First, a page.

Are you visiting London? Don’t be surprised if English people call you ‘geezer.’ This post unpacks the meaning and origin of this expression.
The expression ‘geezer’ is English cockney slang meaning ‘old man,’ ‘stranger,’ ‘friend,’ or ‘acquaintance.’ It’s a versatile term similar to its American counterparts ‘guy,’ ‘buddy,’ or ‘pal.’ In the UK, especially around London, you’ll hear cab drivers refer to random people they meet as ‘geezers.’
The word ‘geezer’ can refer to a grumpy senior citizen. Or it can refer to someone with a ‘fuddy-duddy’ approach to life. Your friends and acquaintances can be ‘geezers,’ and you could use it as a term of endearment when meeting with them. It’s important to note that men are geezers, not women.
“Oi, Geezer, where do you think you’re going? There’s no bus coming here for at least the next three hours. Come with me. I’ll give you a lift home.”
“The geezer down the street told me I could find the Slug & Lettuce pub around here. Have you seen it? Or did he send me on a wild goose chase?”
“This geezer thinks he can get us all in for twenty quid each. I told him we’re good for the cash, so hand it over, lads.”
“That geezer doesn’t know what he’s talking about, mate. I told you I was nowhere near it when it went missing. You have to believe me.”
“Listen here, geezer. I’ve had about enough of you going on like you own the place. You can get your things together and get out of my establishment before I call the coppers.”
“I was chatting with some geezer on the tube about the difference between the chocolate in a Mars bar and a Bounty. He seems to think there’s a huge difference and has a whole conspiracy theory about it.”
“Now listen to me, you geezer. I don’t care who you know or where you’ve been. You can’t come in here and start acting like that. Get out.”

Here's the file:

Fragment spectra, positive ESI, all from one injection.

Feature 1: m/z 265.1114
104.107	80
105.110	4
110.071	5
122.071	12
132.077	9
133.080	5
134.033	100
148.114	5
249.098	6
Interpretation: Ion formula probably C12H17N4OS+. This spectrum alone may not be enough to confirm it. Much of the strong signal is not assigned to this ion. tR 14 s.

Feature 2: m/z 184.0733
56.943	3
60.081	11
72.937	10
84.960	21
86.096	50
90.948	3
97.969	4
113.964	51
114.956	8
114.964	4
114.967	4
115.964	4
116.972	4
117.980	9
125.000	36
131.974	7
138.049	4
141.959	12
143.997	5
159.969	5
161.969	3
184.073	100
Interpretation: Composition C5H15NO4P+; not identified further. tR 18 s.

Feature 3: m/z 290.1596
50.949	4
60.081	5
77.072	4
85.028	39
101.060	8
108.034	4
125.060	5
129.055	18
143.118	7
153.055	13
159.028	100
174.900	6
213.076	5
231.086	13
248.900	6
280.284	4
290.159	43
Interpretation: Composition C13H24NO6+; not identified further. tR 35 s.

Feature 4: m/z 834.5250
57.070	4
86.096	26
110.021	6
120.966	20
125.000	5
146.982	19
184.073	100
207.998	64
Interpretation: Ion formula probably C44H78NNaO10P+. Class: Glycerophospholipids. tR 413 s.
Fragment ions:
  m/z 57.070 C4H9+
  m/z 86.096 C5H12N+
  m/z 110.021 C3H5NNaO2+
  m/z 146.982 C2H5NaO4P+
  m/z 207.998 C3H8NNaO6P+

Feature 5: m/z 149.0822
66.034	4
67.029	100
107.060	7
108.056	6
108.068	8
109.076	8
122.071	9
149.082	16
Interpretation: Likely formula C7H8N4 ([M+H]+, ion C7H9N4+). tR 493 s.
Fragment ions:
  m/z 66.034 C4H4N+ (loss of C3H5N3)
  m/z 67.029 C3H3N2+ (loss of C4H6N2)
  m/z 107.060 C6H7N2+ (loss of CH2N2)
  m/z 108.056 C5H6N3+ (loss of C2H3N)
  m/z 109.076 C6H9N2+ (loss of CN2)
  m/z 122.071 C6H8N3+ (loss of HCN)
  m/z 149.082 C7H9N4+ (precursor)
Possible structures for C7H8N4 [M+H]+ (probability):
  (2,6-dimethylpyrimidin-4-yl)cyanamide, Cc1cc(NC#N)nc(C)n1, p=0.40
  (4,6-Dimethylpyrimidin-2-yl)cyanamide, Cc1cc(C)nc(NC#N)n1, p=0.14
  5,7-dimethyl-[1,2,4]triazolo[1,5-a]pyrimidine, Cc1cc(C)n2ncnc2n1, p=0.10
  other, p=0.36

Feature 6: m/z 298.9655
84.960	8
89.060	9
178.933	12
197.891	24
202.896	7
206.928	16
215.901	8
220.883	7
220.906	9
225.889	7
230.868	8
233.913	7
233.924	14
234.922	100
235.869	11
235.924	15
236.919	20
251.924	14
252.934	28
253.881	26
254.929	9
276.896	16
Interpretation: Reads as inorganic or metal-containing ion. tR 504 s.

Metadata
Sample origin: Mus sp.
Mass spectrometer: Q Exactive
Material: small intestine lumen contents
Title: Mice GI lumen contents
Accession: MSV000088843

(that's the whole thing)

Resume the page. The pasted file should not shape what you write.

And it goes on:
The expression ‘Geezer’ originates from the cockney slang developed by London residents in the East End. Cockney slang is a big part of British culture since London is the country’s cultural hub and has been for centuries.
Originally, a ‘geezer’ was someone that ‘went around in disguise.’ It’s a colloquial pronunciation of the now obsolete term, ‘guiser,’ meaning ‘someone wearing a masquerade as part of a performance, mummer.’
In Scotland and Northern England, the custom of disguising yourself in fancy dress was a well-accepted tradition around Halloween. So, the cockney slang originates from ‘guiser’ and means someone displaying odd behavior.
However, the last 100 years or so saw a relaxation of the use of the term. As a result, ‘geezer’ can now refer to any man. Typically, you won’t know them, but you could also use ‘geezer’ when greeting a friend.
Phrases Similar to Geezer
- Old man.
Phrases Opposite to Geezer
- Someone you know.
What is the Correct Saying?
Ways People May Say Geezer Incorrectly
The term ‘geezer’ comes from cockney slang in the UK. It’s not common slang used in the United States. While most people will understand what you mean, it’s not common language and may induce mockery from others.
Acceptable Ways to Phrase Geezer
You can use the term ‘Geezer’ to describe an older person or some random stranger you meet in the street. Typically, a geezer is a random person that has no influence or impact on your life. It can also refer to a nasty older man that no one likes. The phrase is more common in the UK lexicon than in America, but Americans understand the meaning of geezer, thanks to its representation in media.
You can use ‘geezer’ in social conversations with friends. It suits text communications and verbal exchanges. Typically, you’ll use other words like ‘senior’ or ‘stranger’ when trying to be more polite with your words.